Chaka Khan chose violence when she responded to a podcaster asking about Rolling Stone’s much-criticized 200 top vocalists of all time list. In an interview with Andrew Goldman on his The Originals podcast, the legendary vocalist was skeptical about the placement of several singers she deemed unworthy of their spot.
While she agreed with Queen of Soul Aretha Franklin’s place atop the list, “As she f-cking should be,” Khan said. Mary J. Blige’s inclusion at No. 25, four spots above her, Khan found insulting.
“What, wait. That’s why I feel the way I do,” she said. “These must be the children of Helen Keller.”
Khan has already made her feelings known about Blige’s 1992 cover of her classic song “Sweet Thing,” which she says the singer was flat. But if you actually listen to the podcast instead of the reports about it, Khan says she told Mary this to her face, because that’s how they talk and that she loves her some Mary. (And it didn’t stop Mary from getting a hit).
But she said when she found out Mary sang the song at 8 a.m. after being up all night, Khan said, “You don’t sing nothin’ at 8 o’clock in the morning.”
Listen and learn, young vocalists.
Khan on Mariah at No. 5: “That must be payola.”
On Adele at No. 22, ahead of Khan at No. 29: “Ok, I quit.”
As for Beyoncé at No. 6: “I don’t have anything to say about Beyoncé,” Khan said, adding that “she’s a great singer.”
But if you think the Black Twitter backlash was going to go against Khan, you’d have been wrong. While Mariah’s fanbase swooped in to defend their queen, the Black community landed firmly behind Chaka.
After all, this is the woman who originated “I’m Every Woman,” the song Whitney remade in 1992 with Khan in the video and Whitney name-checking her on the song as “my girl.”
This is the same Chaka Khan that remade (and rearranged) Prince’s song “I Feel For You,” and turned it into a big hit in 1984 along with a famous rap by Melle Mell that simply repeated her name over and over.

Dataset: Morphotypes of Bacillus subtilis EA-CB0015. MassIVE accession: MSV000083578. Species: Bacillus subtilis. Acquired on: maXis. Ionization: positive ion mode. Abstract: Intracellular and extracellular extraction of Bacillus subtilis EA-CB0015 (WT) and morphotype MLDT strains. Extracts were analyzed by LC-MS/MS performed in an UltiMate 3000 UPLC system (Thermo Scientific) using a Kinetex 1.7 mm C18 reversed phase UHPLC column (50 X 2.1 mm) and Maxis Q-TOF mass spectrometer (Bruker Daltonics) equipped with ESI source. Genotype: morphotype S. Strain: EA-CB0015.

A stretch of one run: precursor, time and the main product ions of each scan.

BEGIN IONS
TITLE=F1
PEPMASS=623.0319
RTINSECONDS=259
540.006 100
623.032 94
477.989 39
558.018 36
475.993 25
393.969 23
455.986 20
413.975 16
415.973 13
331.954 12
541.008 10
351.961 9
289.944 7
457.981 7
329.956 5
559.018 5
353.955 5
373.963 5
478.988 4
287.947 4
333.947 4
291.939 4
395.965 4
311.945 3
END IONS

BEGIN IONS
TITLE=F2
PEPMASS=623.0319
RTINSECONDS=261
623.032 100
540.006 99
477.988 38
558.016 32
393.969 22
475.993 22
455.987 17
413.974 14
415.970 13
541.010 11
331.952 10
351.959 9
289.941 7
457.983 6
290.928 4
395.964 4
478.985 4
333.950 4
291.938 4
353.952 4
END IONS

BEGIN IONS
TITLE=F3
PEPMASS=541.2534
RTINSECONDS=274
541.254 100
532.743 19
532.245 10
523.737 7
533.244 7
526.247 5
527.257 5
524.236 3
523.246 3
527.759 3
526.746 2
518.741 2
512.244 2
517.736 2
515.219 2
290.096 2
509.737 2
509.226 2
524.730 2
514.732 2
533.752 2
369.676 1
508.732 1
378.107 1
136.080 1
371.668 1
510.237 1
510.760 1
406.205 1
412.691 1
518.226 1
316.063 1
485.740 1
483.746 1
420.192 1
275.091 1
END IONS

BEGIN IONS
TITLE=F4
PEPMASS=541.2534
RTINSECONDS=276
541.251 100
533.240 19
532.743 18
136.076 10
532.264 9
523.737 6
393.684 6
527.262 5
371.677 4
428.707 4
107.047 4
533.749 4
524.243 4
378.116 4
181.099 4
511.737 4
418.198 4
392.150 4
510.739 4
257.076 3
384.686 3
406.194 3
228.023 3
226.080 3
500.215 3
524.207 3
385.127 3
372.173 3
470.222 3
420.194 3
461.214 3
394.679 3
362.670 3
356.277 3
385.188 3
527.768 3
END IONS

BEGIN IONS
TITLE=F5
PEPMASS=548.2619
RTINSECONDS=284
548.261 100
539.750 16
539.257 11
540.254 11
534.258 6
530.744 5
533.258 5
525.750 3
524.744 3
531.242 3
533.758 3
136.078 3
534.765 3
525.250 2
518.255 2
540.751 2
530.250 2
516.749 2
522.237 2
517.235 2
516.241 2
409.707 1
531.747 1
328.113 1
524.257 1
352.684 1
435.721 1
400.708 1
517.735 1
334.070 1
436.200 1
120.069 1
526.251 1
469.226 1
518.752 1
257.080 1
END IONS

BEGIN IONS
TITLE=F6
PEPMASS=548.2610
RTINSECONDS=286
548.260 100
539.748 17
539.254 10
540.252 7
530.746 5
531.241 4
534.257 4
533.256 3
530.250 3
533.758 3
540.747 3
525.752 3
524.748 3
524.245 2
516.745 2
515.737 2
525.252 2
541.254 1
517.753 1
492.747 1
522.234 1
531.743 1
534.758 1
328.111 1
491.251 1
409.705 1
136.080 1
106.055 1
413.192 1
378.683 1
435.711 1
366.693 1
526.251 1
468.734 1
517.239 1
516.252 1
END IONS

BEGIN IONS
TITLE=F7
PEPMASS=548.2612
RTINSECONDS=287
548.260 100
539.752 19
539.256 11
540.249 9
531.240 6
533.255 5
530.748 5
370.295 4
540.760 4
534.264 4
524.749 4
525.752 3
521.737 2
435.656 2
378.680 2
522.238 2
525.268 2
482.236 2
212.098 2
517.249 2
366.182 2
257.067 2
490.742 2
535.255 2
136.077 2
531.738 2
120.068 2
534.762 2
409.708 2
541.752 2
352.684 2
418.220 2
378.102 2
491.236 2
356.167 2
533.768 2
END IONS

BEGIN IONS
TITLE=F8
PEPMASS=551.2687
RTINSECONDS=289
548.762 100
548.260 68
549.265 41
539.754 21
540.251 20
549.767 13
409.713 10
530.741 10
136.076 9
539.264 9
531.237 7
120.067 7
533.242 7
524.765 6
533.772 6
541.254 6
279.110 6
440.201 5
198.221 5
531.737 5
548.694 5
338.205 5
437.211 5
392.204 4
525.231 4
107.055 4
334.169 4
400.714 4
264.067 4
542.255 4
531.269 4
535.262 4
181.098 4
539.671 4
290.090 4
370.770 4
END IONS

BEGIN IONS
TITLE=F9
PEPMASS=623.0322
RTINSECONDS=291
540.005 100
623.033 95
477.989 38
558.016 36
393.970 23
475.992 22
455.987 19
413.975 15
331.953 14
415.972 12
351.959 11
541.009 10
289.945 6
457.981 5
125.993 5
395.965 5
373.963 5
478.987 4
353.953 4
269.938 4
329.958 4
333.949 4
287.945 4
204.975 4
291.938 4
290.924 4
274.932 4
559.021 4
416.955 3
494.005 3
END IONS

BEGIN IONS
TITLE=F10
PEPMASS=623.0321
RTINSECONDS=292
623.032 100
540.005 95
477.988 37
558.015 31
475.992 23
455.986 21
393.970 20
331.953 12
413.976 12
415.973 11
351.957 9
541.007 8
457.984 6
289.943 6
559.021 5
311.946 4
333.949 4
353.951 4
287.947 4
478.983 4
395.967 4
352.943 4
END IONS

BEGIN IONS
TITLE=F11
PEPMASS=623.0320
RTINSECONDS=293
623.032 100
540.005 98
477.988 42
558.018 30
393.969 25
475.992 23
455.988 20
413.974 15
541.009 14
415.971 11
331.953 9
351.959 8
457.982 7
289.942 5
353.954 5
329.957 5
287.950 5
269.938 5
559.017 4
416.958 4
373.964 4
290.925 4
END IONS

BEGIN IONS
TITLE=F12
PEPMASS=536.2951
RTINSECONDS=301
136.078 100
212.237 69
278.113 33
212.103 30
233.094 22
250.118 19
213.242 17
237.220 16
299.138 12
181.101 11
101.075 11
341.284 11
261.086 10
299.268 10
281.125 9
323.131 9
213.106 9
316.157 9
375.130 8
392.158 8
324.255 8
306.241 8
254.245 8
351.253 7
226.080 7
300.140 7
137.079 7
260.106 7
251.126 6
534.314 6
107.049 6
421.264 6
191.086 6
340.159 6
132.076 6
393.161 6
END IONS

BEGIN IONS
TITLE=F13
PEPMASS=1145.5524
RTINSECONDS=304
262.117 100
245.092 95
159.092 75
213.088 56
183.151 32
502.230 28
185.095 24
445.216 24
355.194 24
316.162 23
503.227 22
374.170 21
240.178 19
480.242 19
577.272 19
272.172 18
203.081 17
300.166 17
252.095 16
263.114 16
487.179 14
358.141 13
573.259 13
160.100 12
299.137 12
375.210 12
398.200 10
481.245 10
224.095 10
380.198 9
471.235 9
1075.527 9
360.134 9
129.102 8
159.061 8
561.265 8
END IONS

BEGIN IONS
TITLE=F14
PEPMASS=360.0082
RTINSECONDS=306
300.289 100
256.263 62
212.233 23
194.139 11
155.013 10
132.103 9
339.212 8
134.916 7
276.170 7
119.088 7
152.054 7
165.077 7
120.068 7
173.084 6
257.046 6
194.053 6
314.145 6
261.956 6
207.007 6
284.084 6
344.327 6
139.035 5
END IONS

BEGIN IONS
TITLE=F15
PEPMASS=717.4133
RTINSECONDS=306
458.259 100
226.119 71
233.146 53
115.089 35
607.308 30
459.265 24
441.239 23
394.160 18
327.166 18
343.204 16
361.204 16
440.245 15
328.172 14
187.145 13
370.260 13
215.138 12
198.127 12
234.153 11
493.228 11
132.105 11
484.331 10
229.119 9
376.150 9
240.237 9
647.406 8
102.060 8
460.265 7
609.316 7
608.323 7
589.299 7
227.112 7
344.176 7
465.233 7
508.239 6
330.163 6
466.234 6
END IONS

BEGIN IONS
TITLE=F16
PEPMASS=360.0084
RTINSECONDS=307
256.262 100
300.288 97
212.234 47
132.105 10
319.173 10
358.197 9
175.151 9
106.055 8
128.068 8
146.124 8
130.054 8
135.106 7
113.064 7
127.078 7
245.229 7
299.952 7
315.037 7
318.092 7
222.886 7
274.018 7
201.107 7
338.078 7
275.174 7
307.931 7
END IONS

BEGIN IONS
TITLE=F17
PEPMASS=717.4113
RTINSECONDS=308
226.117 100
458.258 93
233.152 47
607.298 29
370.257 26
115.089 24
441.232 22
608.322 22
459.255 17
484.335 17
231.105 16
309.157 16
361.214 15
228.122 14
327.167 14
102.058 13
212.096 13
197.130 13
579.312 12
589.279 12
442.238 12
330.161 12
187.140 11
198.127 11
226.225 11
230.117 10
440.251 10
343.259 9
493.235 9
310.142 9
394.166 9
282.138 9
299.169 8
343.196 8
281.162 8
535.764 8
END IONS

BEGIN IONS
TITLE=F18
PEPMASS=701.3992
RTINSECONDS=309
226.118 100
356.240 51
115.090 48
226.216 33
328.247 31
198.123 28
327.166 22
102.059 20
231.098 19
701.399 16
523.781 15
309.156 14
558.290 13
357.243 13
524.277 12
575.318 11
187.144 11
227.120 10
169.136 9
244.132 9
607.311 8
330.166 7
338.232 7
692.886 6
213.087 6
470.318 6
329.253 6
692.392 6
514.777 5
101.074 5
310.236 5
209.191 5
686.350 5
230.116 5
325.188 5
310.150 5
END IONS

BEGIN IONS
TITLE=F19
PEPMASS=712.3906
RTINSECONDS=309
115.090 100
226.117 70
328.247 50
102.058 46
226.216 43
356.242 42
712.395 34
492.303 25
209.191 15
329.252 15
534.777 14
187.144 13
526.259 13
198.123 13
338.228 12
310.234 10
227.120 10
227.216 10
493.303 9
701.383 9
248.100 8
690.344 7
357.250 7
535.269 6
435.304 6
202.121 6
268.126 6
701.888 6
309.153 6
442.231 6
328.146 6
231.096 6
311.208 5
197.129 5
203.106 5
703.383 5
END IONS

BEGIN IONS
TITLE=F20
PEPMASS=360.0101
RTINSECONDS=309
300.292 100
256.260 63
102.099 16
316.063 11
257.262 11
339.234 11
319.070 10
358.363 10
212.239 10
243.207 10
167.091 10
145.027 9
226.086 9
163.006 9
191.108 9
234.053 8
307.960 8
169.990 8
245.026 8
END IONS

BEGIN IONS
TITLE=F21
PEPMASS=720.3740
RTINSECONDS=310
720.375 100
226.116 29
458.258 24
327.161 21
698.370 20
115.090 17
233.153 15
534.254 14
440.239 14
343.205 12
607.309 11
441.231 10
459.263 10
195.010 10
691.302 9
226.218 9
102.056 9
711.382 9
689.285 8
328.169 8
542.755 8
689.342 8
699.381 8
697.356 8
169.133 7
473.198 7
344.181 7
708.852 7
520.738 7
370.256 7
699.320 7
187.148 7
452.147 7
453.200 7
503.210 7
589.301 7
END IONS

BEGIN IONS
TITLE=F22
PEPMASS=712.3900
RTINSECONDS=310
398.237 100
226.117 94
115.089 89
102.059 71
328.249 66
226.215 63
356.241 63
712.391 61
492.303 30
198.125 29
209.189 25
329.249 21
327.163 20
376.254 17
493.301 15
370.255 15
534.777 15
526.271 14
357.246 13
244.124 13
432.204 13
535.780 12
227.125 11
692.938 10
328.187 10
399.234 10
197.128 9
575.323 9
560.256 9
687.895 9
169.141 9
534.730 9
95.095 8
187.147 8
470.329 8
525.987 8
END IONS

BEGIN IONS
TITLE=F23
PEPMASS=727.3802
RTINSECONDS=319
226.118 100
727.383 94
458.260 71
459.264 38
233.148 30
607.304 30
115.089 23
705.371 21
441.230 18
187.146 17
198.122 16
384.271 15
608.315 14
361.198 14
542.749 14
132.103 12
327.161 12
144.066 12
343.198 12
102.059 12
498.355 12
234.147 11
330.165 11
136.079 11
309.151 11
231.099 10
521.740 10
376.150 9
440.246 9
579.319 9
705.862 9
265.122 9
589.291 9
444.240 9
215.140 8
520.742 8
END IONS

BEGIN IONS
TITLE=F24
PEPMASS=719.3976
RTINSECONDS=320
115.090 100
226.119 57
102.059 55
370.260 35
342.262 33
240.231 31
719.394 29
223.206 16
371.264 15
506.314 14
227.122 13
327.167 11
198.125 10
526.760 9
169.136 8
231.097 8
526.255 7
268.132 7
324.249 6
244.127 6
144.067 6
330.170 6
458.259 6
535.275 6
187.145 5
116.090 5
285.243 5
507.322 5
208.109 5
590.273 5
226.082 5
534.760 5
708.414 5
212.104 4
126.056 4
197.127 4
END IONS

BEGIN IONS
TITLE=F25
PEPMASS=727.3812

This is the woman who provided the soundtrack of the 70s along with Aretha Franklin and Gladys Knight with the band Rufus and songs like “What Cha Gonna Do For Me” and “Tell Me Something Good,” off seminal albums like 1975’s Rufusized and 1977’s Ask Rufus.
This is the woman whose solo career spans three decades including songs like “Papillon (aka Hot Butterfly)” and “Ain’t Nobody” as well as “Through the Fire,” the song Kanye West sampled for his breakout hit “Through the Wire.”
Not to mention, despite drug addiction, multiple husbands, raising some of her grandkids and dealing with the music industry for five decades, at 70, she’s earned her right to say whatever she wants.
Black Twitter’s music historians got to it. They let folks know that no barbeque would be the same without a little Khan playing and that her music provides some folks memories of their childhood, their mommas, aunties and grandpops and whoever else was going to be respected that day.
While we figure that Carey was likely scrolling through her phone while lying on a $27,000 Duxiana mattress on thousand-thread count sheets while arranging her kid’s playdates with their 10 siblings and figuring out what diamond to wear around the house, and Mary probably saw it while slipping on her Gucci thigh-highs while renegotiating her Power Book II: Ghost payday, and Adele caught wind while waking up next to one of the NBA’s wealthiest agents and determining whether or not the market was right to offload one of her multi-million dollar houses, we still stan for Chaka. And that’s on period.
However, it appears Chaka Khan had a change of heart and has apologized for disparaging fellow singers named on Rolling Stone’s much-criticized 200 top vocalists of all time list during an interview with Andrew Golman on his The Originals podcast.
“As artists, we are unfairly put into ‘boxes’, ‘categories’ or on ‘lists,’ she posted. “Being an artist or musician is not a competition. It’s a gift, for which I am truly grateful. It was not my intention to cause pain or upset anyone. To anyone that felt this way, I sincerely apologize.”